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PROPERTY FROM A DISTINGUISHED SOUTH AMERICAN COLLECTION

Gonzalo Fonseca (1922-1997)
MADRE CAVA 
JUMP TO LOT
12

PROPERTY FROM A DISTINGUISHED SOUTH AMERICAN COLLECTION

Gonzalo Fonseca (1922-1997)
MADRE CAVA 
JUMP TO LOT

Details & Cataloguing

Latin America: Contemporary Art Evening Sale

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New York

Gonzalo Fonseca (1922-1997)
MADRE CAVA 
Travertine marble
86 3/4 by 153 1/2 by 31 1/2 in.
220 by 390 by 80 cm
Executed in 1978. 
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This work is being offered for sale in New York from the catalogue and will not be available in New York for inspection. Prospective buyers may contact the Latin American department for an appointment to view the work in Florida. 

Provenance

Galería Adler Castillo, Caracas
Private Collection, Caracas 

Exhibited

Caracas, Museo de Bellas Artes, Mundos de Gonzalo Fonseca, July-October, 1994, no. 26, illustrated
Lanzarote, Fundación César Manrique, Gonzalo Fonseca, November 18, 1999-February 13, 2000, p. 42, illustrated; p. 189, illustrated in color

Catalogue Note

After decades in Europe, Joaquín Torres-García, born in Uruguay in 1874 from a Catalonian immigrant family, returned as an accomplished artist to his native Uruguay in 1934.  After a fruitful and often tortuous career in Europe, Torres-García's last fifteen years in South America were dedicated to teaching the precepts of Universal Constructivism to a young generation of artists. 

Torres-García firmly believed that humanity's spiritual and physical world could be holistically represented with a potentially infinite combination of symbols, geometric patterns and isolated words which became the visual sustentation of his paintings (see lots 6 and 11). His profound knowledge of art history, coupled witha  deeply rooted conviction in his philosophy led him to create upon his arrival in Montevideo, the Association of Constructivist Art and later the Taller Torres-García, a Bauhaus-style academy he founded in 1942. Gonzalo Fonseca, a self-taught sculptor with studies in architecture joined the Taller Torres-García on the year of its creation.

Fonseca was an avid traveler. In 1946 he visited the pre-Columbian monumental ruins of Peru and Bolivia; in the 1950s he traveled throughout the Middle East, Italy, North Africa, Greece and Turkey. He sporadically participated in several archaeological expeditions. Fonseca was particularly interested in Inca architecture, Greco-Roman Classicism, the Egyptian bas-reliefs, the rock tombs and dwellings of Petra and Cappadocia. These and other rich cultural traditions became the main source of inspiration for his sculpture. Mich like Torres-García in his paintings, Fonseca, known as one of the most talented sculptors of his generation, created an imaginary world of ruins made of fragmented architectural, geometric forms and symbols.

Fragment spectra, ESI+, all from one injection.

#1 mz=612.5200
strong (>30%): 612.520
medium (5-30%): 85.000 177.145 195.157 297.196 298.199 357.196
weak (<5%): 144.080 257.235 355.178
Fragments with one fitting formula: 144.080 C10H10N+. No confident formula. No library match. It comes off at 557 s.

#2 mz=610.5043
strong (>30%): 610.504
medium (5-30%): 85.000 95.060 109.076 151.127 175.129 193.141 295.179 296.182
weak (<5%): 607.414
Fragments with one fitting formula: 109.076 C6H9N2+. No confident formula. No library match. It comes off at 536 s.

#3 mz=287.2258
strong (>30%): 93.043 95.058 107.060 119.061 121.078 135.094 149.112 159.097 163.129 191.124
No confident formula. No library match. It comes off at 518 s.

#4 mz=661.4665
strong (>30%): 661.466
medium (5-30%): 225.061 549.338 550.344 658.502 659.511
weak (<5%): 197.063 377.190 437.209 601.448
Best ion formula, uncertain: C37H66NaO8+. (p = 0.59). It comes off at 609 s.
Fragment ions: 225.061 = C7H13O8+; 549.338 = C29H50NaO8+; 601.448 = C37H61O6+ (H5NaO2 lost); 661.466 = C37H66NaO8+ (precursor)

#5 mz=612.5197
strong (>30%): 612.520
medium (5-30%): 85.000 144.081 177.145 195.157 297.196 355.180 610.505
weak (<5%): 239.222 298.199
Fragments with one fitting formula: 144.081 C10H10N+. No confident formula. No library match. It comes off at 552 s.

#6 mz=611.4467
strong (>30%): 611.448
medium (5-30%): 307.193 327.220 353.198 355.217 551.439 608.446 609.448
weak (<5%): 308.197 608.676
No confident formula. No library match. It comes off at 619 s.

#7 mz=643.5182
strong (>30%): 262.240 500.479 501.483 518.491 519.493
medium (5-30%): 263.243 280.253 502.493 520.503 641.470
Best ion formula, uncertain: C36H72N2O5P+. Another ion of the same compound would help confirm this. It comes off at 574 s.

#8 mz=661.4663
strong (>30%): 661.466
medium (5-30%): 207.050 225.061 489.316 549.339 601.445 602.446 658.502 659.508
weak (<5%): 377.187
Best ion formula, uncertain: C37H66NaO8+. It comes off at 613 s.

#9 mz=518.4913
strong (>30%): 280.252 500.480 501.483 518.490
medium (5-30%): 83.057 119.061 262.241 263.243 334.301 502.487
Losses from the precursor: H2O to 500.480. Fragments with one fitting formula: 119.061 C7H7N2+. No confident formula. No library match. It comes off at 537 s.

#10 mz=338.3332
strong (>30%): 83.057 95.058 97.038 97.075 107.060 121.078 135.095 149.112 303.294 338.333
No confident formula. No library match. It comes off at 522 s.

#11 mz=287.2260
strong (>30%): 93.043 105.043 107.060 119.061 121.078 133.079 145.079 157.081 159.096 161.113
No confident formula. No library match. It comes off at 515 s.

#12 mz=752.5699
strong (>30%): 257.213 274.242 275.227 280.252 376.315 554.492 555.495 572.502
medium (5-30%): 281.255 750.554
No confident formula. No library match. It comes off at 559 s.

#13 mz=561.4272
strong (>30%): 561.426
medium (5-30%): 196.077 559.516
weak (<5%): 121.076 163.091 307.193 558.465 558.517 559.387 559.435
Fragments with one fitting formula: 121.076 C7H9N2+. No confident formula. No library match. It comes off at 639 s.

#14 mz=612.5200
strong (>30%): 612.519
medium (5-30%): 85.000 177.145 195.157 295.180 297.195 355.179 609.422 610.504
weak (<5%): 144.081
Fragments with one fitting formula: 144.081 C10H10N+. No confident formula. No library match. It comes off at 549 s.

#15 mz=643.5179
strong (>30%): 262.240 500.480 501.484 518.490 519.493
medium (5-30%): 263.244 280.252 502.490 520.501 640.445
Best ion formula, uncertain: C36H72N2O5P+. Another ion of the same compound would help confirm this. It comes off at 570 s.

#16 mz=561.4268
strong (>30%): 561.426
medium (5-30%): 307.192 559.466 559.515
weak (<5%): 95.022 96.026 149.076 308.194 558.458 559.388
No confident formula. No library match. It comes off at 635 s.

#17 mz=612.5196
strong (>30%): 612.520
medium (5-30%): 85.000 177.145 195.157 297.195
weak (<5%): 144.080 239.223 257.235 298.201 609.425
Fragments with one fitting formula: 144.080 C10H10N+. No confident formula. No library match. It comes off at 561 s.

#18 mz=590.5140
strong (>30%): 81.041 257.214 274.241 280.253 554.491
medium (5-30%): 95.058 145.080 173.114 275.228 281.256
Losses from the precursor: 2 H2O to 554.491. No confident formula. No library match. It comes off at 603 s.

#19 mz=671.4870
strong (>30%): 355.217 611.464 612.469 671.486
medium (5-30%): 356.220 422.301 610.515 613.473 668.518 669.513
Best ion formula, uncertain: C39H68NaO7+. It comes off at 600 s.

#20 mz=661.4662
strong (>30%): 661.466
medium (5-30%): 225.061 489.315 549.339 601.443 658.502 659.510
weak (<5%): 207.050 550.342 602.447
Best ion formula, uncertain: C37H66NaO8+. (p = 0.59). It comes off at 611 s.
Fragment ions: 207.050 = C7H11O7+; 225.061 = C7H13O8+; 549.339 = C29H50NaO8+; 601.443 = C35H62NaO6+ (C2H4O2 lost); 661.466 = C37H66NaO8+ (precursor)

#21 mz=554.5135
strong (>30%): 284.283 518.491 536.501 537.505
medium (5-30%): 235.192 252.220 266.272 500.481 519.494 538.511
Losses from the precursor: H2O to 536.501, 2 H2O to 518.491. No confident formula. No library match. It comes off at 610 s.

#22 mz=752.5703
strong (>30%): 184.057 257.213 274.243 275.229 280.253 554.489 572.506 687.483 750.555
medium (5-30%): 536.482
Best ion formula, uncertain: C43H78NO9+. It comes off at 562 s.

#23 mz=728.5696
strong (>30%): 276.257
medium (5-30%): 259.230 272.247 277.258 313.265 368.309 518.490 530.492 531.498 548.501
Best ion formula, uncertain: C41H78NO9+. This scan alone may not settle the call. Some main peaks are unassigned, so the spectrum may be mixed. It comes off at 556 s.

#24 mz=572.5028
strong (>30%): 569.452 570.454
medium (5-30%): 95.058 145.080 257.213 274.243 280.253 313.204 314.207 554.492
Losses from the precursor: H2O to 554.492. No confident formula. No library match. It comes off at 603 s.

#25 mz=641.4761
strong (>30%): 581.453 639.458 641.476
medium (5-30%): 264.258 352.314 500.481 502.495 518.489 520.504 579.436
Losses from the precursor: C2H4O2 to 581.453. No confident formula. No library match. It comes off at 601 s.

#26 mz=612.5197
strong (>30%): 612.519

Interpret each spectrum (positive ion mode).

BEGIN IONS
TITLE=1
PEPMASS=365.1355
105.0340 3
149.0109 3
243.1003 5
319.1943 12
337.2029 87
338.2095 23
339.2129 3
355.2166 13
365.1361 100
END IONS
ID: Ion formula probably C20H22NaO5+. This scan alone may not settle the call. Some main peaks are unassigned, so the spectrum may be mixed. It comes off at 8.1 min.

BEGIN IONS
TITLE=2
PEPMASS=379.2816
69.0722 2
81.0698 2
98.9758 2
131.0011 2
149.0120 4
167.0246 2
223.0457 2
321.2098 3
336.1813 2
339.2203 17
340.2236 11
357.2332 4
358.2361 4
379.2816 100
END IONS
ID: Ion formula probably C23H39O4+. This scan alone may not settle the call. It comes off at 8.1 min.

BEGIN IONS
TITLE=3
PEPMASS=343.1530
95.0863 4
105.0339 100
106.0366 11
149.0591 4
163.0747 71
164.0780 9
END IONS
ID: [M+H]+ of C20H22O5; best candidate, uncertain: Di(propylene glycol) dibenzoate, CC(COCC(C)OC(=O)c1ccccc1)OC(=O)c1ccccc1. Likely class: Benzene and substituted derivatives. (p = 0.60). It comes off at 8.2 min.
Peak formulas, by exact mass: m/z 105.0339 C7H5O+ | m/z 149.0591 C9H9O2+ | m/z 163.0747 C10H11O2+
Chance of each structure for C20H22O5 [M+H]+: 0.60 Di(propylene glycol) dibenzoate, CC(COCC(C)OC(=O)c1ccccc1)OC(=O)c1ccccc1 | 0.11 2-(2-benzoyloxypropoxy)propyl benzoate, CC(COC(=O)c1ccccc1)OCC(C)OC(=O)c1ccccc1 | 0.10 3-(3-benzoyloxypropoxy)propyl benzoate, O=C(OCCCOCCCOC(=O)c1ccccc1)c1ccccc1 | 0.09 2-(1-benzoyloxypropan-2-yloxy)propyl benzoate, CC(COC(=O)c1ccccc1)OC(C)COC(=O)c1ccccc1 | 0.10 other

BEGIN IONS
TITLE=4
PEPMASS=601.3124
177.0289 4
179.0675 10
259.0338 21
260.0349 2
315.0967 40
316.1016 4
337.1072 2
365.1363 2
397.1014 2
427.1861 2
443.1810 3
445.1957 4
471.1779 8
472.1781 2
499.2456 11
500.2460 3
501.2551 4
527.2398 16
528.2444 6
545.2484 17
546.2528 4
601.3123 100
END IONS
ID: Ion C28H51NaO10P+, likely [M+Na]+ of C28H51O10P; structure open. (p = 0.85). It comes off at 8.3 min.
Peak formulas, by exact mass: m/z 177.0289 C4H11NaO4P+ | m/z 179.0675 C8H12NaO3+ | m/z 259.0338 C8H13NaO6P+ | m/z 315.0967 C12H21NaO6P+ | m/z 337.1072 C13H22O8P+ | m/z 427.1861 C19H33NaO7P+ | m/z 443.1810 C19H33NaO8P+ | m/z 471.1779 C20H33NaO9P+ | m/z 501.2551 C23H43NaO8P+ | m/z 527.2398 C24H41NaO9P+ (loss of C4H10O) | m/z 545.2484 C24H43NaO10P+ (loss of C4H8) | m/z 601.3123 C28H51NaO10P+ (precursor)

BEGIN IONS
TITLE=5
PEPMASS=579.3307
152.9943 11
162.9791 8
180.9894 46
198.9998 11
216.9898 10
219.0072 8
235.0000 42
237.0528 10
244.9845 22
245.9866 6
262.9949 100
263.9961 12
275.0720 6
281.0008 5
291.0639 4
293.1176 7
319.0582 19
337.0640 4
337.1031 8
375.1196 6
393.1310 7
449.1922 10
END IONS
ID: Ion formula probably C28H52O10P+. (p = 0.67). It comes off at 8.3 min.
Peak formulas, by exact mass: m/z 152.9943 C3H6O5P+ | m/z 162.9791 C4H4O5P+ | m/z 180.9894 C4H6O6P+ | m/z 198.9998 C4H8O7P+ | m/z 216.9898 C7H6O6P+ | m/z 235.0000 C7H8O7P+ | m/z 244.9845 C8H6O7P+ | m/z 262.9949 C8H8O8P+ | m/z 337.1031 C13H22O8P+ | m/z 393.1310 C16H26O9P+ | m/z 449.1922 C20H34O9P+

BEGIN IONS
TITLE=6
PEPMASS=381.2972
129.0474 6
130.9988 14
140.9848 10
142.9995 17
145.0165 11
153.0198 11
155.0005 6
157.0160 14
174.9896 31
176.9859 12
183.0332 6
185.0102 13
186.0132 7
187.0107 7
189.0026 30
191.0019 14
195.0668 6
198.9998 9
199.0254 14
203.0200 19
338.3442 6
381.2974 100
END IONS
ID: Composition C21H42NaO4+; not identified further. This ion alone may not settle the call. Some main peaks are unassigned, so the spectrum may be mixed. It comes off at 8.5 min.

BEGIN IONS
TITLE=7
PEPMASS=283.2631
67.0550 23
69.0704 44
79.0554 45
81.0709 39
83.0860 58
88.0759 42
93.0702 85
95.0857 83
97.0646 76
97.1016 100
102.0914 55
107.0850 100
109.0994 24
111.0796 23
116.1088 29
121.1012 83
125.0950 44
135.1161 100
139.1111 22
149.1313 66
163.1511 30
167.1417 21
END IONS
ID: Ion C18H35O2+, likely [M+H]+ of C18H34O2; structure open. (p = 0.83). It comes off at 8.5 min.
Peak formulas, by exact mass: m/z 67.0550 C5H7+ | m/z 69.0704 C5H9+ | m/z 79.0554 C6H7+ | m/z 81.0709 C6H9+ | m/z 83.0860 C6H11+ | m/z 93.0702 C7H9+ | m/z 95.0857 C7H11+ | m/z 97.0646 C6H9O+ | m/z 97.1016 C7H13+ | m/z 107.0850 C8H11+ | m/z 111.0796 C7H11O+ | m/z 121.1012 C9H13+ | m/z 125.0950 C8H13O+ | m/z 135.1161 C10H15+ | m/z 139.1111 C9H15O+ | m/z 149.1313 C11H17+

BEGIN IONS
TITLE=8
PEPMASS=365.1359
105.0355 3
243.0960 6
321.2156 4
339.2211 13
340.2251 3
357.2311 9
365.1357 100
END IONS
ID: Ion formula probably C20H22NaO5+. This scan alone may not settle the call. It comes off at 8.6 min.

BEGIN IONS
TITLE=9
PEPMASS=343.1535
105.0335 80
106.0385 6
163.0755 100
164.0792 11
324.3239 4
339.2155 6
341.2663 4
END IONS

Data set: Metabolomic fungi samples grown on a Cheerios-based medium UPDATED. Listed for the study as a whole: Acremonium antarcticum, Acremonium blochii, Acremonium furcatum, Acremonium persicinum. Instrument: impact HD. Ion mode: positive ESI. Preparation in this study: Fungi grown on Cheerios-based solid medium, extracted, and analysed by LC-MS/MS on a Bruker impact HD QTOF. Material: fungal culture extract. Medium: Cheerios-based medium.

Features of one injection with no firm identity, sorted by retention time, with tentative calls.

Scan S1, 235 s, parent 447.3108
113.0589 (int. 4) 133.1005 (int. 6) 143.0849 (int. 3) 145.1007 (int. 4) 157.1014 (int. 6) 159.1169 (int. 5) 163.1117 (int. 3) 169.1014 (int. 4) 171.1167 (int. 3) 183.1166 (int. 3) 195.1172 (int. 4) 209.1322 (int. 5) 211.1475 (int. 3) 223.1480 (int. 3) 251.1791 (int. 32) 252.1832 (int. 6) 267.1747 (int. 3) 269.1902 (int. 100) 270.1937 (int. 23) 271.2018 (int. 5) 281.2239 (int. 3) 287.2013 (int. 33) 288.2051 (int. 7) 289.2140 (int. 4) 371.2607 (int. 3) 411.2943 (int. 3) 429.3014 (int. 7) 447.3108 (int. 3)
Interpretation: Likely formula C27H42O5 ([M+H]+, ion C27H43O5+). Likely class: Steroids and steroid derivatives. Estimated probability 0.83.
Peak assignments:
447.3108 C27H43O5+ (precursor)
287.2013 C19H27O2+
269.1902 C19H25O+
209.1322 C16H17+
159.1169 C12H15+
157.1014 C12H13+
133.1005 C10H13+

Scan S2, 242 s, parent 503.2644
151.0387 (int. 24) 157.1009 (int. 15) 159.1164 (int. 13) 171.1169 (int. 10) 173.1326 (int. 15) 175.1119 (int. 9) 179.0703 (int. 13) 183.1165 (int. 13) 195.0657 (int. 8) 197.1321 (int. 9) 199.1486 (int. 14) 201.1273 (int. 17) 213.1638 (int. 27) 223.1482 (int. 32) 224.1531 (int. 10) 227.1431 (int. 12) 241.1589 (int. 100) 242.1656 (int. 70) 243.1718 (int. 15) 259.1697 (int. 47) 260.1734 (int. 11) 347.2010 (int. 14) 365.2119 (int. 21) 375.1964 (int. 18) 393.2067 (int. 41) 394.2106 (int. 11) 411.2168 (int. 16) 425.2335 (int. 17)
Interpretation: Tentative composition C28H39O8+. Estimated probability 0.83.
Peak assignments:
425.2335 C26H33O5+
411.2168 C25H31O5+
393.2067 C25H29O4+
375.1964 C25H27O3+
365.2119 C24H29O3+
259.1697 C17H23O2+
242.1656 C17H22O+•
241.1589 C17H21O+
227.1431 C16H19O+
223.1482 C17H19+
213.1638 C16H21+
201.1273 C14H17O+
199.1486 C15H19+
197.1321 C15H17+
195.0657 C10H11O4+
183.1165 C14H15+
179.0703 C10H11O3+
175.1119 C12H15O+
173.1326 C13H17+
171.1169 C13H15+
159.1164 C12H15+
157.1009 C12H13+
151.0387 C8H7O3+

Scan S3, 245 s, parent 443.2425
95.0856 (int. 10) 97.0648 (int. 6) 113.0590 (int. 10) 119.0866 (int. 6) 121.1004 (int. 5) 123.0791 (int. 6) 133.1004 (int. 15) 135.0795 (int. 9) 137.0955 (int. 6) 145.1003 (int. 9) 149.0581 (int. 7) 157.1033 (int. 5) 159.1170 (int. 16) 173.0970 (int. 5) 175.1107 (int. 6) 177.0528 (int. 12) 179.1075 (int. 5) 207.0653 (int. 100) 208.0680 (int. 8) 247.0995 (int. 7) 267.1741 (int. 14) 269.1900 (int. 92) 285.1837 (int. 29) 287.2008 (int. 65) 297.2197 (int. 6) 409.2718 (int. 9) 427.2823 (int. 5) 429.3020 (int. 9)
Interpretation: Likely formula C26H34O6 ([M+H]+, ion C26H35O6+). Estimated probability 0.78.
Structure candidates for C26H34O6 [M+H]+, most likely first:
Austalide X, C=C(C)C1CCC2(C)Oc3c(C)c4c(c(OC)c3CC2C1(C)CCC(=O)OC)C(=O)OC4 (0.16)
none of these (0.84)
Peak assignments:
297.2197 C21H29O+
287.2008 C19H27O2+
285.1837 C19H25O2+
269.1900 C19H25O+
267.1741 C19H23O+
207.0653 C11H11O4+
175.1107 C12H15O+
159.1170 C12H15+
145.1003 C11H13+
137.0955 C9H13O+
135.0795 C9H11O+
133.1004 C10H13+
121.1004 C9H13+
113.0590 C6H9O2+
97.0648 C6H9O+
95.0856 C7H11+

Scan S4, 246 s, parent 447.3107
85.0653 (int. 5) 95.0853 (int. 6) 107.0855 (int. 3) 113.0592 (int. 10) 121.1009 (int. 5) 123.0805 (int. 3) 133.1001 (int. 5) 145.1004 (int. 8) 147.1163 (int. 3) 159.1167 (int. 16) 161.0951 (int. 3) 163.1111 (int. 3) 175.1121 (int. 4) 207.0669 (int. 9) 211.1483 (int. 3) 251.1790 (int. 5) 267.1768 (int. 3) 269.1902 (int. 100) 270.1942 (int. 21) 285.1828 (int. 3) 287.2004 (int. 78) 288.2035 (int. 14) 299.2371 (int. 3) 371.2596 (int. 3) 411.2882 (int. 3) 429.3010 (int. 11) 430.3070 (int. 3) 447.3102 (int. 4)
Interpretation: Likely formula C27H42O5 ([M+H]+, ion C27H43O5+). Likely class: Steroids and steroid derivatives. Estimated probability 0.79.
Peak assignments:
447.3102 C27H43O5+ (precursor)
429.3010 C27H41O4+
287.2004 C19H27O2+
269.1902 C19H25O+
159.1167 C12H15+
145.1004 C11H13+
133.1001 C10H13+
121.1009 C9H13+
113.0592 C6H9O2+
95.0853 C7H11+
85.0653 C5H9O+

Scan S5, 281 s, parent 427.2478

In the early 1970’s Fonseca bought an abandoned quarry near Carrara, Italy, an area which is still mined for travertine and other marbles. Fonseca refurbished the quarry office house and spent most of his summers there working on large sculptures. Fonseca must have been particularly impressed by Torres-García's Monumento Cósmico (Fig. 5), a fifteen-foot granite sculpture located in Montevideo's Rodó Park, right in front of the Fine Arts Academy in Montevideo. The wall, raised in 1937, was carved with inscriptions representing the cosmos, humanity, the natural world, mathematics, architecture, music, the arts and a large number of sumbols the artist had created and previously used. The monument was meant to be a permanent testament of Torres-García's Constructivist theories. 

While inspired by Monumento Cósmico, Madre Cava (Mother Quarry) by Gonzalo Fonseca differs in significant ways. This exceptionally large sculpture belongs to a group of four monumental self-standing wall reliefs conceived in the late 70s and early 80s as a much larger single monument (Figs. 1, 2, 3, 4). A 1982 drawing (Fig. 6) shows the four works (from left to right): Madre Cava, 1978 (the present work); Muro Blanco, 1977, private collection, Caracas ; Untitled, ca.1980, present location unknown; and Péndulo Falso, 1982, presently in the Collection of Museo de Bellas Artes, Caracas. That wall, if ever assembled, would measure in excess of fifty feet. 

In the eleven independent travertine marble slabs of Madre Cava, Fonseca carved geometric shapes, a sun dial, miniature cave dwellings, human heads, breasts, and feet, a pendulum, and other elements. Resting on top of the sculpture, a large circular piece alludes to the sun and on the right a geometric gargoyle suggests that the viewer is looking at a building, not just a wall. Torres-García placed a cube, a sphere and a pyramid on top of Monumento Cósmico as symbolizing eternal and incorruptible values. We find several echoes of these geometric figures in Madre Cava: some are carved in, some are incised or suggested in a subtle manner; together these elements add a sense of solidity to this captivating and mysterious structure. 

Interestingly, Torres-García's sculptural work in wood was mostly bi-dimensional. According to him, the notion of a third dimension was futile when creating and sustaining symbolic and semantic values. Fonseca's admiration for Torres-García's concepts of an ageless art, an art inspired by the history of the human experience in the universe, an art that seeks to be perceived as transcendent by future generations, inspired him to work on this massively ambitious project before his untimely death in 1997. 

It is an honor for Sotheby's to be entrusted with the sale of Madre Cava (1978), one of the most historically significant pieces of sculpture ever produced by a  Latin American artist and arguably the most talented sculptor in the School of the South. 

Latin America: Contemporary Art Evening Sale

|
New York